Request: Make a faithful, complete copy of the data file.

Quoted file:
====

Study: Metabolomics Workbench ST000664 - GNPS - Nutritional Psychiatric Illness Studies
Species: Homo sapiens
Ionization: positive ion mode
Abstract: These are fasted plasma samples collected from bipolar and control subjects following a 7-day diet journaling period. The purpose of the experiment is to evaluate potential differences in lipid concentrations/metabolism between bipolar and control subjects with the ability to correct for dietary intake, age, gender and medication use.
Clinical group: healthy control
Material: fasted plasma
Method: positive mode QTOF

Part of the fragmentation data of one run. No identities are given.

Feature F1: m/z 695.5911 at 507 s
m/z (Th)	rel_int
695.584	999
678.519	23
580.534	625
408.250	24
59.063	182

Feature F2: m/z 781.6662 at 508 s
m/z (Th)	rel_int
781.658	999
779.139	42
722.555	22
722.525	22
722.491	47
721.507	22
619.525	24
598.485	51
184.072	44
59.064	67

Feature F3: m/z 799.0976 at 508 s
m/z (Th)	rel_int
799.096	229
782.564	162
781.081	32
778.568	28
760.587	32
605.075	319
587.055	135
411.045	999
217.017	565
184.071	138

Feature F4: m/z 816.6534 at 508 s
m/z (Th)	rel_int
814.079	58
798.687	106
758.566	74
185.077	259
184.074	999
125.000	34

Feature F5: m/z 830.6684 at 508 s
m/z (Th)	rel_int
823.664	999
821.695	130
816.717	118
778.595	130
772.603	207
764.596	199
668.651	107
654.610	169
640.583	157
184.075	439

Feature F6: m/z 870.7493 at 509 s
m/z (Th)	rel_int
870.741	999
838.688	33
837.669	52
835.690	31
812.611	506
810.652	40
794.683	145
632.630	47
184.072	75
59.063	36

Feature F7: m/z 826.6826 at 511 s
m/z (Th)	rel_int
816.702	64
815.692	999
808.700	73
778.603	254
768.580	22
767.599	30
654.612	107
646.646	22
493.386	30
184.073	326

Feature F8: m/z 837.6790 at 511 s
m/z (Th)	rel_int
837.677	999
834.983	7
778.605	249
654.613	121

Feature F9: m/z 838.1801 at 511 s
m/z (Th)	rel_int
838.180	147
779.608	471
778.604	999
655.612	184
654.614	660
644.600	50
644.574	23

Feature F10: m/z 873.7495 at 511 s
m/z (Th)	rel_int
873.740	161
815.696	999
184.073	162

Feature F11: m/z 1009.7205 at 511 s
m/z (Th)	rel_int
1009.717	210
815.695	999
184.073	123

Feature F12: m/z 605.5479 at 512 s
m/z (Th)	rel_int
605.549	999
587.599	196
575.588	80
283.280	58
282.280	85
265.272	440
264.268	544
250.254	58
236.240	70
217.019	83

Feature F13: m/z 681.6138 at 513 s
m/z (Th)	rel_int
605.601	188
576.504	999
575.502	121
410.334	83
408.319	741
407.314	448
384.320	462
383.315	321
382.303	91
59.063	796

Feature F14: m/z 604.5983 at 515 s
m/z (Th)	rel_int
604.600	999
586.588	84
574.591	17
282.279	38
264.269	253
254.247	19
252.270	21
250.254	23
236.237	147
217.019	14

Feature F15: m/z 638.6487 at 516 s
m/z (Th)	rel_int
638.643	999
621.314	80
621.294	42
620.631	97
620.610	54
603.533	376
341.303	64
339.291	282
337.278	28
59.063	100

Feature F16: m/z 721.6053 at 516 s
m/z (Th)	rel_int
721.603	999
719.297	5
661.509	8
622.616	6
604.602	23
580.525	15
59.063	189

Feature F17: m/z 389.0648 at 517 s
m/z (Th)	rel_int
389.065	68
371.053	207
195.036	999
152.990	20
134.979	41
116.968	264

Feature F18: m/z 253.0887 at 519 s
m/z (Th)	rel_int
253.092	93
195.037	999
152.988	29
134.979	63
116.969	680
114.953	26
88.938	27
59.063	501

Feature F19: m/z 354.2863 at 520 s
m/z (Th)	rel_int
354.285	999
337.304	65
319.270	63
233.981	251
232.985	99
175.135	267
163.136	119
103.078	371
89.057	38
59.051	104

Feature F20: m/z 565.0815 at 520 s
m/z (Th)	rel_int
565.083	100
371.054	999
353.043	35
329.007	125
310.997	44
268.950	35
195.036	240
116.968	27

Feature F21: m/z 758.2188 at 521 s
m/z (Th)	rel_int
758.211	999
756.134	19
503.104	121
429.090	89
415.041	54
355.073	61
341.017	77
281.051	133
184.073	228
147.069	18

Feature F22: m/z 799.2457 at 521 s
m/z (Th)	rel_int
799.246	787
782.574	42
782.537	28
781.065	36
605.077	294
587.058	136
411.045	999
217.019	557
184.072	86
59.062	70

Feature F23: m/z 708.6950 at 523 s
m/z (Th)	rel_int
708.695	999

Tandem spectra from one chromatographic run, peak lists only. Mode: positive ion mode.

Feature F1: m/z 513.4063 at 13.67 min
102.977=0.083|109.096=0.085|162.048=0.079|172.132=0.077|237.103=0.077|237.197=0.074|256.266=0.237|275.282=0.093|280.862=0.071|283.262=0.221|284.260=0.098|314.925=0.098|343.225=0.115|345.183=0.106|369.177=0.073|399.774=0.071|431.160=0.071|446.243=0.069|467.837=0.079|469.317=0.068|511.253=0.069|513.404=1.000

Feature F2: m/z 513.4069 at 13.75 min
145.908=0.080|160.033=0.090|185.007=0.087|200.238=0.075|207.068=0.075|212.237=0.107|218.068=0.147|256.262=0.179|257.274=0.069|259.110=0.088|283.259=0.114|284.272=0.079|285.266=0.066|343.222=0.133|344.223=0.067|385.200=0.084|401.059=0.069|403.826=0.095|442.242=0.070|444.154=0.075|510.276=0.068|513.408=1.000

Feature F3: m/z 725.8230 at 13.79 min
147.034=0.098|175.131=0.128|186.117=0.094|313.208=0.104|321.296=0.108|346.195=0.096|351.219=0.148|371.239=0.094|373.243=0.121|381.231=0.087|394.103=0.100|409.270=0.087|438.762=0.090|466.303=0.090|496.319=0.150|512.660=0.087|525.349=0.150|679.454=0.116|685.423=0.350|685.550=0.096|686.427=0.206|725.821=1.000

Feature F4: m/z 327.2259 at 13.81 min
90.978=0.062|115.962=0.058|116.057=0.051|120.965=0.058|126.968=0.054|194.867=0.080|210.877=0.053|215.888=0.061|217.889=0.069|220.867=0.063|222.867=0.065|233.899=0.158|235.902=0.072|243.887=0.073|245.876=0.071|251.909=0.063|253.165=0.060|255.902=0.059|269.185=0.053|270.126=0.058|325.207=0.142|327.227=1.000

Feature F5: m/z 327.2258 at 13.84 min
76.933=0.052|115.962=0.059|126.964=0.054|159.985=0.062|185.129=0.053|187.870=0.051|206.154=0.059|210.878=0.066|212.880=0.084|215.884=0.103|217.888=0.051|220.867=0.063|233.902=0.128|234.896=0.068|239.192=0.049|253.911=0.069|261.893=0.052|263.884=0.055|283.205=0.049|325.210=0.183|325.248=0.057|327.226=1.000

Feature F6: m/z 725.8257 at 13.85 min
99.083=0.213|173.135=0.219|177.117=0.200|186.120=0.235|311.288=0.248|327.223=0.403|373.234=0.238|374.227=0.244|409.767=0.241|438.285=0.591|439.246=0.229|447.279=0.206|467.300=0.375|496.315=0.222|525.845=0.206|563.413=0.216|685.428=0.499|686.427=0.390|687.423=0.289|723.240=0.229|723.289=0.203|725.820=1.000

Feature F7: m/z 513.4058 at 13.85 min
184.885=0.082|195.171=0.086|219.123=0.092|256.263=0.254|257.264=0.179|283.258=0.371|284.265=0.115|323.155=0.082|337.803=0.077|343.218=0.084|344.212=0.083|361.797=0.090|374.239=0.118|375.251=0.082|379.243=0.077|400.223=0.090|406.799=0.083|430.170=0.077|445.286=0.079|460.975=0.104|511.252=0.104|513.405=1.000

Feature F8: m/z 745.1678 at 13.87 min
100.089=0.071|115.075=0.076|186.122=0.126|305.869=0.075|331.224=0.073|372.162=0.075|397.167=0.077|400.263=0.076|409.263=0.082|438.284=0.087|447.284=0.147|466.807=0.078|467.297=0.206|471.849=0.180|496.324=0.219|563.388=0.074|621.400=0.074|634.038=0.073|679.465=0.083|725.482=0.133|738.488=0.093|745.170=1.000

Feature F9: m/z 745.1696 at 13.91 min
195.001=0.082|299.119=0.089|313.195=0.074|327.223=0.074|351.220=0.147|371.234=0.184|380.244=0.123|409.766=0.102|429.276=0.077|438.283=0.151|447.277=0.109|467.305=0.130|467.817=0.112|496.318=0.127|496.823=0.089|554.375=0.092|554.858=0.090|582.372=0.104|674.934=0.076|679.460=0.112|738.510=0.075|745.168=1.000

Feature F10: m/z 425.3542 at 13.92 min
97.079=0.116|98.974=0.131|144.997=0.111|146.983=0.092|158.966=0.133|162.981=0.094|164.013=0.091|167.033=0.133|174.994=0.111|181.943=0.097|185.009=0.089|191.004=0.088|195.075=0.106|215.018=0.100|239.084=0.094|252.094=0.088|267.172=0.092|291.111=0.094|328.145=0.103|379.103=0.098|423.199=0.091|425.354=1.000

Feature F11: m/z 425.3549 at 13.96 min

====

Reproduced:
Study: Metabolomics Workbench ST000664 - GNPS - Nutritional Psychiatric Illness Studies
Species: Homo sapiens
Ionization: positive ion mode
Abstract: These are fasted plasma samples collected from bipolar and control subjects following a 7-day diet journaling period. The purpose of the experiment is to evaluate potential differences in lipid concentrations/metabolism between bipolar and control subjects with the ability to correct for dietary intake, age, gender and medication use.
Clinical group: healthy control
Material: fasted plasma
Method: positive mode QTOF

Part of the fragmentation data of one run. No identities are given.

Feature F1: m/z 695.5911 at 507 s
m/z (Th)	rel_int
695.584	999
678.519	23
580.534	625
408.250	24
59.063	182

Feature F2: m/z 781.6662 at 508 s
m/z (Th)	rel_int
781.658	999
779.139	42
722.555	22
722.525	22
722.491	47
721.507	22
619.525	24
598.485	51
184.072	44
59.064	67

Feature F3: m/z 799.0976 at 508 s
m/z (Th)	rel_int
799.096	229
782.564	162
781.081	32
778.568	28
760.587	32
605.075	319
587.055	135
411.045	999
217.017	565
184.071	138

Feature F4: m/z 816.6534 at 508 s
m/z (Th)	rel_int
814.079	58
798.687	106
758.566	74
185.077	259
184.074	999
125.000	34

Feature F5: m/z 830.6684 at 508 s
m/z (Th)	rel_int
823.664	999
821.695	130
816.717	118
778.595	130
772.603	207
764.596	199
668.651	107
654.610	169
640.583	157
184.075	439

Feature F6: m/z 870.7493 at 509 s
m/z (Th)	rel_int
870.741	999
838.688	33
837.669	52
835.690	31
812.611	506
810.652	40
794.683	145
632.630	47
184.072	75
59.063	36

Feature F7: m/z 826.6826 at 511 s
m/z (Th)	rel_int
816.702	64
815.692	999
808.700	73
778.603	254
768.580	22
767.599	30
654.612	107
646.646	22
493.386	30
184.073	326

Feature F8: m/z 837.6790 at 511 s
m/z (Th)	rel_int
837.677	999
834.983	7
778.605	249
654.613	121

Feature F9: m/z 838.1801 at 511 s
m/z (Th)	rel_int
838.180	147
779.608	471
778.604	999
655.612	184
654.614	660
644.600	50
644.574	23

Feature F10: m/z 873.7495 at 511 s
m/z (Th)	rel_int
873.740	161
815.696	999
184.073	162

Feature F11: m/z 1009.7205 at 511 s
m/z (Th)	rel_int
1009.717	210
815.695	999
184.073	123

Feature F12: m/z 605.5479 at 512 s
m/z (Th)	rel_int
605.549	999
587.599	196
575.588	80
283.280	58
282.280	85
265.272	440
264.268	544
250.254	58
236.240	70
217.019	83

Feature F13: m/z 681.6138 at 513 s
m/z (Th)	rel_int
605.601	188
576.504	999
575.502	121
410.334	83
408.319	741
407.314	448
384.320	462
383.315	321
382.303	91
59.063	796

Feature F14: m/z 604.5983 at 515 s
m/z (Th)	rel_int
604.600	999
586.588	84
574.591	17
282.279	38
264.269	253
254.247	19
252.270	21
250.254	23
236.237	147
217.019	14

Feature F15: m/z 638.6487 at 516 s
m/z (Th)	rel_int
638.643	999
621.314	80
621.294	42
620.631	97
620.610	54
603.533	376
341.303	64
339.291	282
337.278	28
59.063	100

Feature F16: m/z 721.6053 at 516 s
m/z (Th)	rel_int
721.603	999
719.297	5
661.509	8
622.616	6
604.602	23
580.525	15
59.063	189

Feature F17: m/z 389.0648 at 517 s
m/z (Th)	rel_int
389.065	68
371.053	207
195.036	999
152.990	20
134.979	41
116.968	264

Feature F18: m/z 253.0887 at 519 s
m/z (Th)	rel_int
253.092	93
195.037	999
152.988	29
134.979	63
116.969	680
114.953	26
88.938	27
59.063	501

Feature F19: m/z 354.2863 at 520 s
m/z (Th)	rel_int
354.285	999
337.304	65
319.270	63
233.981	251
232.985	99
175.135	267
163.136	119
103.078	371
89.057	38
59.051	104

Feature F20: m/z 565.0815 at 520 s
m/z (Th)	rel_int
565.083	100
371.054	999
353.043	35
329.007	125
310.997	44
268.950	35
195.036	240
116.968	27

Feature F21: m/z 758.2188 at 521 s
m/z (Th)	rel_int
758.211	999
756.134	19
503.104	121
429.090	89
415.041	54
355.073	61
341.017	77
281.051	133
184.073	228
147.069	18

Feature F22: m/z 799.2457 at 521 s
m/z (Th)	rel_int
799.246	787
782.574	42
782.537	28
781.065	36
605.077	294
587.058	136
411.045	999
217.019	557
184.072	86
59.062	70

Feature F23: m/z 708.6950 at 523 s
m/z (Th)	rel_int
708.695	999

Tandem spectra from one chromatographic run, peak lists only. Mode: positive ion mode.

Feature F1: m/z 513.4063 at 13.67 min
102.977=0.083|109.096=0.085|162.048=0.079|172.132=0.077|237.103=0.077|237.197=0.074|256.266=0.237|275.282=0.093|280.862=0.071|283.262=0.221|284.260=0.098|314.925=0.098|343.225=0.115|345.183=0.106|369.177=0.073|399.774=0.071|431.160=0.071|446.243=0.069|467.837=0.079|469.317=0.068|511.253=0.069|513.404=1.000

Feature F2: m/z 513.4069 at 13.75 min
145.908=0.080|160.033=0.090|185.007=0.087|200.238=0.075|207.068=0.075|212.237=0.107|218.068=0.147|256.262=0.179|257.274=0.069|259.110=0.088|283.259=0.114|284.272=0.079|285.266=0.066|343.222=0.133|344.223=0.067|385.200=0.084|401.059=0.069|403.826=0.095|442.242=0.070|444.154=0.075|510.276=0.068|513.408=1.000

Feature F3: m/z 725.8230 at 13.79 min
147.034=0.098|175.131=0.128|186.117=0.094|313.208=0.104|321.296=0.108|346.195=0.096|351.219=0.148|371.239=0.094|373.243=0.121|381.231=0.087|394.103=0.100|409.270=0.087|438.762=0.090|466.303=0.090|496.319=0.150|512.660=0.087|525.349=0.150|679.454=0.116|685.423=0.350|685.550=0.096|686.427=0.206|725.821=1.000

Feature F4: m/z 327.2259 at 13.81 min
90.978=0.062|115.962=0.058|116.057=0.051|120.965=0.058|126.968=0.054|194.867=0.080|210.877=0.053|215.888=0.061|217.889=0.069|220.867=0.063|222.867=0.065|233.899=0.158|235.902=0.072|243.887=0.073|245.876=0.071|251.909=0.063|253.165=0.060|255.902=0.059|269.185=0.053|270.126=0.058|325.207=0.142|327.227=1.000

Feature F5: m/z 327.2258 at 13.84 min
76.933=0.052|115.962=0.059|126.964=0.054|159.985=0.062|185.129=0.053|187.870=0.051|206.154=0.059|210.878=0.066|212.880=0.084|215.884=0.103|217.888=0.051|220.867=0.063|233.902=0.128|234.896=0.068|239.192=0.049|253.911=0.069|261.893=0.052|263.884=0.055|283.205=0.049|325.210=0.183|325.248=0.057|327.226=1.000

Feature F6: m/z 725.8257 at 13.85 min
99.083=0.213|173.135=0.219|177.117=0.200|186.120=0.235|311.288=0.248|327.223=0.403|373.234=0.238|374.227=0.244|409.767=0.241|438.285=0.591|439.246=0.229|447.279=0.206|467.300=0.375|496.315=0.222|525.845=0.206|563.413=0.216|685.428=0.499|686.427=0.390|687.423=0.289|723.240=0.229|723.289=0.203|725.820=1.000

Feature F7: m/z 513.4058 at 13.85 min
184.885=0.082|195.171=0.086|219.123=0.092|256.263=0.254|257.264=0.179|283.258=0.371|284.265=0.115|323.155=0.082|337.803=0.077|343.218=0.084|344.212=0.083|361.797=0.090|374.239=0.118|375.251=0.082|379.243=0.077|400.223=0.090|406.799=0.083|430.170=0.077|445.286=0.079|460.975=0.104|511.252=0.104|513.405=1.000

Feature F8: m/z 745.1678 at 13.87 min
100.089=0.071|115.075=0.076|186.122=0.126|305.869=0.075|331.224=0.073|372.162=0.075|397.167=0.077|400.263=0.076|409.263=0.082|438.284=0.087|447.284=0.147|466.807=0.078|467.297=0.206|471.849=0.180|496.324=0.219|563.388=0.074|621.400=0.074|634.038=0.073|679.465=0.083|725.482=0.133|738.488=0.093|745.170=1.000

Feature F9: m/z 745.1696 at 13.91 min
195.001=0.082|299.119=0.089|313.195=0.074|327.223=0.074|351.220=0.147|371.234=0.184|380.244=0.123|409.766=0.102|429.276=0.077|438.283=0.151|447.277=0.109|467.305=0.130|467.817=0.112|496.318=0.127|496.823=0.089|554.375=0.092|554.858=0.090|582.372=0.104|674.934=0.076|679.460=0.112|738.510=0.075|745.168=1.000

Feature F10: m/z 425.3542 at 13.92 min
97.079=0.116|98.974=0.131|144.997=0.111|146.983=0.092|158.966=0.133|162.981=0.094|164.013=0.091|167.033=0.133|174.994=0.111|181.943=0.097|185.009=0.089|191.004=0.088|195.075=0.106|215.018=0.100|239.084=0.094|252.094=0.088|267.172=0.092|291.111=0.094|328.145=0.103|379.103=0.098|423.199=0.091|425.354=1.000

Feature F11: m/z 425.3549 at 13.96 min